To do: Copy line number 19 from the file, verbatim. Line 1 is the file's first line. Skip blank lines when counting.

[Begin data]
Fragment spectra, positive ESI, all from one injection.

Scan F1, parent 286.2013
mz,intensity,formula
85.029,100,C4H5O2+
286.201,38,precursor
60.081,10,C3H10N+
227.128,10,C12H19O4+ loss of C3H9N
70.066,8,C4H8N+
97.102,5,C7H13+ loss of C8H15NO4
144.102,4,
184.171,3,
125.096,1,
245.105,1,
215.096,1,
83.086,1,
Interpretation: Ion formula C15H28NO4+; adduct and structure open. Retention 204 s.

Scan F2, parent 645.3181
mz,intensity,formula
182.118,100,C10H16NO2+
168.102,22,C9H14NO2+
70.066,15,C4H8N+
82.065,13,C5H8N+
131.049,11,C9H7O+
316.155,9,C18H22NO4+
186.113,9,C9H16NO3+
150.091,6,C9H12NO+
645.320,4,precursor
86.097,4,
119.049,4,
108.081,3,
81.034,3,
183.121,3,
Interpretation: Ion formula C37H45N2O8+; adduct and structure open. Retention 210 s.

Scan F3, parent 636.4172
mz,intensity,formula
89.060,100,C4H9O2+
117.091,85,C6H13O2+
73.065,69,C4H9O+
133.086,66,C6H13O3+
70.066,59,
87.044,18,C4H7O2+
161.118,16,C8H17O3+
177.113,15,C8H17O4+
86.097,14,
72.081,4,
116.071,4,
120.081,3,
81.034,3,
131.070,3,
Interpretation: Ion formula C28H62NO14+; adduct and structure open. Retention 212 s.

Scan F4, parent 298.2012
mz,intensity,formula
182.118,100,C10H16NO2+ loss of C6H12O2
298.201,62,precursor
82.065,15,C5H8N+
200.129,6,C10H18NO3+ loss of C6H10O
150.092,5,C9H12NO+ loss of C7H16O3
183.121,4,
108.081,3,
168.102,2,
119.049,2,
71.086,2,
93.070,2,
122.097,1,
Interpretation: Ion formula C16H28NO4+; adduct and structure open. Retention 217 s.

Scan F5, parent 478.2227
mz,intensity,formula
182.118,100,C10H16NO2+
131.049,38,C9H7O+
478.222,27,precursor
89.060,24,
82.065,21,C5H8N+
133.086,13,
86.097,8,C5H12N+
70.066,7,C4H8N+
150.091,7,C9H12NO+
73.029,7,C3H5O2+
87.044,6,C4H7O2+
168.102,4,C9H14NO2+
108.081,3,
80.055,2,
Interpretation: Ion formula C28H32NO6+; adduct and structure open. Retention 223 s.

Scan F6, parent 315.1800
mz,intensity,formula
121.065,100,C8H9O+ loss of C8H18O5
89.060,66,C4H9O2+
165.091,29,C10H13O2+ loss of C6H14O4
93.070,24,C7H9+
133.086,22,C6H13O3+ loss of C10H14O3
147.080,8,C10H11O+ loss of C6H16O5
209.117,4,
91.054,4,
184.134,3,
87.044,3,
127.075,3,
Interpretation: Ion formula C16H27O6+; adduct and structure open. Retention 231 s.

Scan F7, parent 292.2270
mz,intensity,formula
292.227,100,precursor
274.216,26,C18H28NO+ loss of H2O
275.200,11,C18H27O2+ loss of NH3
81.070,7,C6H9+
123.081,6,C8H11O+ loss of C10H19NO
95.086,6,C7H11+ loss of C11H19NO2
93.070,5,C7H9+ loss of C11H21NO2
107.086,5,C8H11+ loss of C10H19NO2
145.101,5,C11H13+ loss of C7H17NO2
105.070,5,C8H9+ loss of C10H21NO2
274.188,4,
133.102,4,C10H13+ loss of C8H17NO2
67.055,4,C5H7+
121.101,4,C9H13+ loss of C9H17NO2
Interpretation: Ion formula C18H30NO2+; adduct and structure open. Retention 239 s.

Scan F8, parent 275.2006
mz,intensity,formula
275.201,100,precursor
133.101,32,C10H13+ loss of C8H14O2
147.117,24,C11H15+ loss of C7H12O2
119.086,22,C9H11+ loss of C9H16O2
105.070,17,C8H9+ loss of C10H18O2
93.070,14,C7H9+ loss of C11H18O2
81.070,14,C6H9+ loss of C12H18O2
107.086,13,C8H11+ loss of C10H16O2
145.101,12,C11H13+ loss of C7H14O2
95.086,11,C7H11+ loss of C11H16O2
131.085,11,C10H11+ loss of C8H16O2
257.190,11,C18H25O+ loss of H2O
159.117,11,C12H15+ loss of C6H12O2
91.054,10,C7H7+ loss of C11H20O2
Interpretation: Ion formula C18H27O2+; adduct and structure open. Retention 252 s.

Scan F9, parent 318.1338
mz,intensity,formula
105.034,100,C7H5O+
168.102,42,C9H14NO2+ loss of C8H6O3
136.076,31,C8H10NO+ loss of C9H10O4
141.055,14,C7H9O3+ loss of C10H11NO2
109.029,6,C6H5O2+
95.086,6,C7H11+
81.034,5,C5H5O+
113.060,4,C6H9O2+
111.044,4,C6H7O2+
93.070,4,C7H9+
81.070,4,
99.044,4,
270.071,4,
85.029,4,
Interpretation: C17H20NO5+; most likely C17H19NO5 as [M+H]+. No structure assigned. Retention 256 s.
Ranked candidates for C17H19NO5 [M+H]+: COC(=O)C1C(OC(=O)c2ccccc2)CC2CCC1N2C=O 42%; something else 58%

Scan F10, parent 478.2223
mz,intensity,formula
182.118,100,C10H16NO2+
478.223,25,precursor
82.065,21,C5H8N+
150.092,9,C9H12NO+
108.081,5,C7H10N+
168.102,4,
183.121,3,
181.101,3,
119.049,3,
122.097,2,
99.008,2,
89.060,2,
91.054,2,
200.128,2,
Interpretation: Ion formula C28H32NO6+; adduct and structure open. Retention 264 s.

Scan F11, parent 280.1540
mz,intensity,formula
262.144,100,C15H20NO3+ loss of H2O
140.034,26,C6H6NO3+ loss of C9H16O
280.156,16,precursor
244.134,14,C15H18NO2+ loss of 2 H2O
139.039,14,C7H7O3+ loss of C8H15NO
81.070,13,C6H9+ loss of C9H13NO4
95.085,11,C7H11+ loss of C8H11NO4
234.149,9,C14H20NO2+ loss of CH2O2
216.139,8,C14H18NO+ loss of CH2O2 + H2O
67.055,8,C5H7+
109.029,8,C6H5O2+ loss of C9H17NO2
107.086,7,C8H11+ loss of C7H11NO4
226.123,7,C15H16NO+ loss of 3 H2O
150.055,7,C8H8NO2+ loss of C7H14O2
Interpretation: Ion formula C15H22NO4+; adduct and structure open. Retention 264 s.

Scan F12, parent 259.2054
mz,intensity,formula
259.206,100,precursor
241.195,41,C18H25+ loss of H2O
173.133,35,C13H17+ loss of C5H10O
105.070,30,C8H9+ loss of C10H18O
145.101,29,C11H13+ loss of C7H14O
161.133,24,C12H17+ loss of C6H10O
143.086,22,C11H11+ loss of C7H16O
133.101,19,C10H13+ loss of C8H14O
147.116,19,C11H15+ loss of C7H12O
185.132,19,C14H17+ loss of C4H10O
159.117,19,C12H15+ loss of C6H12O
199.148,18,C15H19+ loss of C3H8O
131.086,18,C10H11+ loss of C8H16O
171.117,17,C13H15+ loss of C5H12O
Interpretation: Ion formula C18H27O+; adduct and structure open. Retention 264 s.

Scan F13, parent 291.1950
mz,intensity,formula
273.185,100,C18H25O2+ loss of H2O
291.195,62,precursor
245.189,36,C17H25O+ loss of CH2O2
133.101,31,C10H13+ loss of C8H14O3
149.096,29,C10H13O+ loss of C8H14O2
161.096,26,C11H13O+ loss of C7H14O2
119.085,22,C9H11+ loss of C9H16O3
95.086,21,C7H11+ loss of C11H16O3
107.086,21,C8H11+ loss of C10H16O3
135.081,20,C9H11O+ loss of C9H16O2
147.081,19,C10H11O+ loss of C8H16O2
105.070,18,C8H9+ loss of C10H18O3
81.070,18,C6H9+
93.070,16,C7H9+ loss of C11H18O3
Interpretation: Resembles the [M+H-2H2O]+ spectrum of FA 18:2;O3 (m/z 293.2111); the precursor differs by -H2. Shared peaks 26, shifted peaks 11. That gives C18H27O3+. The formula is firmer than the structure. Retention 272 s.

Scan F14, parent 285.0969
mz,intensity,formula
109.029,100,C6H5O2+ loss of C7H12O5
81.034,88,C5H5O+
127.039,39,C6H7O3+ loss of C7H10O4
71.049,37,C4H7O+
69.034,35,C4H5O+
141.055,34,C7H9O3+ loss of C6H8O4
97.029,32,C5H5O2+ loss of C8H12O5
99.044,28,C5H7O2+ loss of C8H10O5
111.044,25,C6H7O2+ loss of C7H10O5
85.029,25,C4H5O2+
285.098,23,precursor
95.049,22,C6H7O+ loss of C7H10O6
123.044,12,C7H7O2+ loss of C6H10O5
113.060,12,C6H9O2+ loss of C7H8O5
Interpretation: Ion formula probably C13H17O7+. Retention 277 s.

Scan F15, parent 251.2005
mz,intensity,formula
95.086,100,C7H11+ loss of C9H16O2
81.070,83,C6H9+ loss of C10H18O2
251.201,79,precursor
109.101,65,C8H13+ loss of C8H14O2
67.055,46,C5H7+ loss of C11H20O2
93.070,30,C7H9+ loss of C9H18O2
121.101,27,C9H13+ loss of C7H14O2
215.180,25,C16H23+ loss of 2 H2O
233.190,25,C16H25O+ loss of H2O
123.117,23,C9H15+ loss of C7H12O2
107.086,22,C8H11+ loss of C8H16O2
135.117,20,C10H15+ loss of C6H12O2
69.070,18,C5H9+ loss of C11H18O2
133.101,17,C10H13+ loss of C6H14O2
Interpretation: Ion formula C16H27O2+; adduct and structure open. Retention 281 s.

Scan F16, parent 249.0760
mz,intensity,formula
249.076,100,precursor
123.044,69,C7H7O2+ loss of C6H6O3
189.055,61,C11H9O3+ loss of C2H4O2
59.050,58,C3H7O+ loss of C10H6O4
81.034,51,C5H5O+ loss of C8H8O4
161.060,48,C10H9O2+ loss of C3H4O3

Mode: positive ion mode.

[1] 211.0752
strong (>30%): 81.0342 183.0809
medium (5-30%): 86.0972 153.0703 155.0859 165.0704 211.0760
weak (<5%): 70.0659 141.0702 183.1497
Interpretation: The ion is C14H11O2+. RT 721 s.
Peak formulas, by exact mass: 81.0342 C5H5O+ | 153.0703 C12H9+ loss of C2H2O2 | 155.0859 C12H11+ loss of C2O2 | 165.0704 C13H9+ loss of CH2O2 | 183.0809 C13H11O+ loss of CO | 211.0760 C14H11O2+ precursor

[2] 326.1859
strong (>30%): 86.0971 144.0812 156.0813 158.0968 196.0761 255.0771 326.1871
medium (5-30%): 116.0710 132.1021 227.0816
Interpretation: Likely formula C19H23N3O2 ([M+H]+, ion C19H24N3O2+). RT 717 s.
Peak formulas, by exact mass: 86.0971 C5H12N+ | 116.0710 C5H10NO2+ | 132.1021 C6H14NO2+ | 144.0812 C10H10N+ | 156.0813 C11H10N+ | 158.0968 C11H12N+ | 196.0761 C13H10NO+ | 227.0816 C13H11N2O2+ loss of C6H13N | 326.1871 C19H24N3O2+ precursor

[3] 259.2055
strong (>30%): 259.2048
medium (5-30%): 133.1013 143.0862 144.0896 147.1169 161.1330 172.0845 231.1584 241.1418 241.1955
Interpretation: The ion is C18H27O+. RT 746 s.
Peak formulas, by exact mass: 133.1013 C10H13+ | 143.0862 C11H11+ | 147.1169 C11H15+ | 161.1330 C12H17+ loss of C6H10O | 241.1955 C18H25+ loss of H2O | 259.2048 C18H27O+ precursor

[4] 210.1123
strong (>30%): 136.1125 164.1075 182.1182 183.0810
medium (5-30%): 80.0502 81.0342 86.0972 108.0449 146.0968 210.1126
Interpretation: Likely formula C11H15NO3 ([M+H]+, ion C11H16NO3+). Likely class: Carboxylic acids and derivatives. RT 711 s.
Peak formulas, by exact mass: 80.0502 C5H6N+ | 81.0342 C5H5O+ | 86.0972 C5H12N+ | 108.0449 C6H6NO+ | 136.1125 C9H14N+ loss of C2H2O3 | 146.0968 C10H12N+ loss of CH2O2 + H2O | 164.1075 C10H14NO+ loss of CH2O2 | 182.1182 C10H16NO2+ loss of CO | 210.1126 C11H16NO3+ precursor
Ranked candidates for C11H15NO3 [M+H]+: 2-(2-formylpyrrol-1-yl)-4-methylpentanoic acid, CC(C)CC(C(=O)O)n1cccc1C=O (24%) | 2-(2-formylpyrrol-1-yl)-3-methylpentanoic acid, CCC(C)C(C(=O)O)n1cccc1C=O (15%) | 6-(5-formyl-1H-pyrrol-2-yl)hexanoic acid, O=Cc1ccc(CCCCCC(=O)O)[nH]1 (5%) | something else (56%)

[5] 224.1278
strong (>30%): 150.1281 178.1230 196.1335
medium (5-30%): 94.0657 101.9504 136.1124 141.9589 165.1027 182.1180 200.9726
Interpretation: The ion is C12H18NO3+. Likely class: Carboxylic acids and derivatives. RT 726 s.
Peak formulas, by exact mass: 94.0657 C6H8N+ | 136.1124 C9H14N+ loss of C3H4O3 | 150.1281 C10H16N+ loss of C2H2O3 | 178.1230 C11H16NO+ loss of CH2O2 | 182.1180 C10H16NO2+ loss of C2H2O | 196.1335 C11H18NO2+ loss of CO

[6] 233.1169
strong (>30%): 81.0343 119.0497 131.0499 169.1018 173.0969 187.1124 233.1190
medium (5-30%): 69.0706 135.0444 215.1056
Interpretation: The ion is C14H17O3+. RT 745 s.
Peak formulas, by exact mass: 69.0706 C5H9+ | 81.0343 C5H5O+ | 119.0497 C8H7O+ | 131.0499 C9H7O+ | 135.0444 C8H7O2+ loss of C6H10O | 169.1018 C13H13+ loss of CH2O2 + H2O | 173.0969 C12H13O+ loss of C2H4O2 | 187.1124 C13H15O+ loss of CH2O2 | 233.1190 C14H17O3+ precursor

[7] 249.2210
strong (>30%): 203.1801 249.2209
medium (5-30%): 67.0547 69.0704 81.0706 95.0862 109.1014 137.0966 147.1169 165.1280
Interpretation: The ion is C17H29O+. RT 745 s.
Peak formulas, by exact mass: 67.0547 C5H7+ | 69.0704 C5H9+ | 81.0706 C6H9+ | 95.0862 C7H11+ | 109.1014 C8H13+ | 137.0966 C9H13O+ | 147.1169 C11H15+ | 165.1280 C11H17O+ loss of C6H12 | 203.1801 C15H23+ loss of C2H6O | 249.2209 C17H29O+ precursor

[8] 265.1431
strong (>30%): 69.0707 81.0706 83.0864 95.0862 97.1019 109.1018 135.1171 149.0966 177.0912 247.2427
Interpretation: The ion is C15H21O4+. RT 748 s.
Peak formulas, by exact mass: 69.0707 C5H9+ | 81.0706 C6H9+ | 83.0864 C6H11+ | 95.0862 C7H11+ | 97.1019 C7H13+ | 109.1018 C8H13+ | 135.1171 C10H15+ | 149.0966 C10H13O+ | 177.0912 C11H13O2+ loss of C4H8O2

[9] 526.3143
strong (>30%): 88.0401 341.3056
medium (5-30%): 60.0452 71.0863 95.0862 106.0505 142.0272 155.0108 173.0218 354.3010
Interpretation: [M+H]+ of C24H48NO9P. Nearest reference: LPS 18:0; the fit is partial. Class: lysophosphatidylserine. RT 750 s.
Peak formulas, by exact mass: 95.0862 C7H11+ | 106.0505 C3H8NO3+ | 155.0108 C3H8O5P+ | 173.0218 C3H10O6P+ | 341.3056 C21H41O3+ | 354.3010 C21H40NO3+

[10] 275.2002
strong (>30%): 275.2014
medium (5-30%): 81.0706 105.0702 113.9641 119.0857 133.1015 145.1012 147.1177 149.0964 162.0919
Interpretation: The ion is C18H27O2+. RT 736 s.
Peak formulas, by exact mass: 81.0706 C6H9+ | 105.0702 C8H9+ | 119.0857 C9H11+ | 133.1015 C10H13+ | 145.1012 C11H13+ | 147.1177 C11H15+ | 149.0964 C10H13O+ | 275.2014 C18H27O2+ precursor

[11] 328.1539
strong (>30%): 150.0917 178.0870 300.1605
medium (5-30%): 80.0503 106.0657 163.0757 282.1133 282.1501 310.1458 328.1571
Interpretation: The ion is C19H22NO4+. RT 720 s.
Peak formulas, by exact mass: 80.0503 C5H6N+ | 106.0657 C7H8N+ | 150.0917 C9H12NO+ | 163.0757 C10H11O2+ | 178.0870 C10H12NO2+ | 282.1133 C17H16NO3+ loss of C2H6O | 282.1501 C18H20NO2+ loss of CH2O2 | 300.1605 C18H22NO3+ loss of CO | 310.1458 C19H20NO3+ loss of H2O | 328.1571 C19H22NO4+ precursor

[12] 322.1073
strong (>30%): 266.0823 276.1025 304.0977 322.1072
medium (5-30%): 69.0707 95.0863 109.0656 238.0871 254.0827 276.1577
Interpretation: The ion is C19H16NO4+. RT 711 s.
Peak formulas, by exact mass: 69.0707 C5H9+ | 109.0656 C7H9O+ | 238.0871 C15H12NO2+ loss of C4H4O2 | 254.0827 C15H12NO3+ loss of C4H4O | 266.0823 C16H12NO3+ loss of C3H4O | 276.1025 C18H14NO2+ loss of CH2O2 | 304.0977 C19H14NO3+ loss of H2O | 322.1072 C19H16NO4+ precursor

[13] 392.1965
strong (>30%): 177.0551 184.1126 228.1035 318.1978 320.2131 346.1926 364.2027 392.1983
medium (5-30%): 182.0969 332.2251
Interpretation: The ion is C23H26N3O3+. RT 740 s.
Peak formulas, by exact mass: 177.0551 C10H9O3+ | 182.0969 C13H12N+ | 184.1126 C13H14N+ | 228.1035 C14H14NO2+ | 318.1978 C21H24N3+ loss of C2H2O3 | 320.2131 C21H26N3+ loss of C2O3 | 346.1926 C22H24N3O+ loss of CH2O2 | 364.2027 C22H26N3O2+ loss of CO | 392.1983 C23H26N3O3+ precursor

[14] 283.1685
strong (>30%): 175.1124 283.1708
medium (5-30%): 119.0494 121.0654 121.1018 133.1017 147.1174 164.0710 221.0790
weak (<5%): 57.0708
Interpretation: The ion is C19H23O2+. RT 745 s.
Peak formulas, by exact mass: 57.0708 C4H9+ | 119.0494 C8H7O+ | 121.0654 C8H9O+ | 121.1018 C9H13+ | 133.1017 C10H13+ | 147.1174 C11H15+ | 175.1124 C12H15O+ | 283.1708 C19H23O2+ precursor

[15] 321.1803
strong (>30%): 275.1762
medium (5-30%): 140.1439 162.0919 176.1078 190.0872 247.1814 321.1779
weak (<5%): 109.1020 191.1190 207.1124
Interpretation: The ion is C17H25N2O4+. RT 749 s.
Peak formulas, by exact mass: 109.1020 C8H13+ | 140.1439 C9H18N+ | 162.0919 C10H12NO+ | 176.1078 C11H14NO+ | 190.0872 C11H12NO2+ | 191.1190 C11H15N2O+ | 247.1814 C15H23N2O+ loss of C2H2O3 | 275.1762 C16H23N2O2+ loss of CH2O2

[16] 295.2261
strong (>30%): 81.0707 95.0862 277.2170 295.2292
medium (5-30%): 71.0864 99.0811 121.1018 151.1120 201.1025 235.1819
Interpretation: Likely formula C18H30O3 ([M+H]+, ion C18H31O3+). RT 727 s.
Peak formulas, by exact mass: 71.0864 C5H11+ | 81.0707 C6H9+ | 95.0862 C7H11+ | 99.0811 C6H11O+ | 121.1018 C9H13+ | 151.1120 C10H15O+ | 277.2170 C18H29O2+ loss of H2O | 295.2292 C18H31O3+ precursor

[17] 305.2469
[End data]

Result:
182.118,100,C10H16NO2+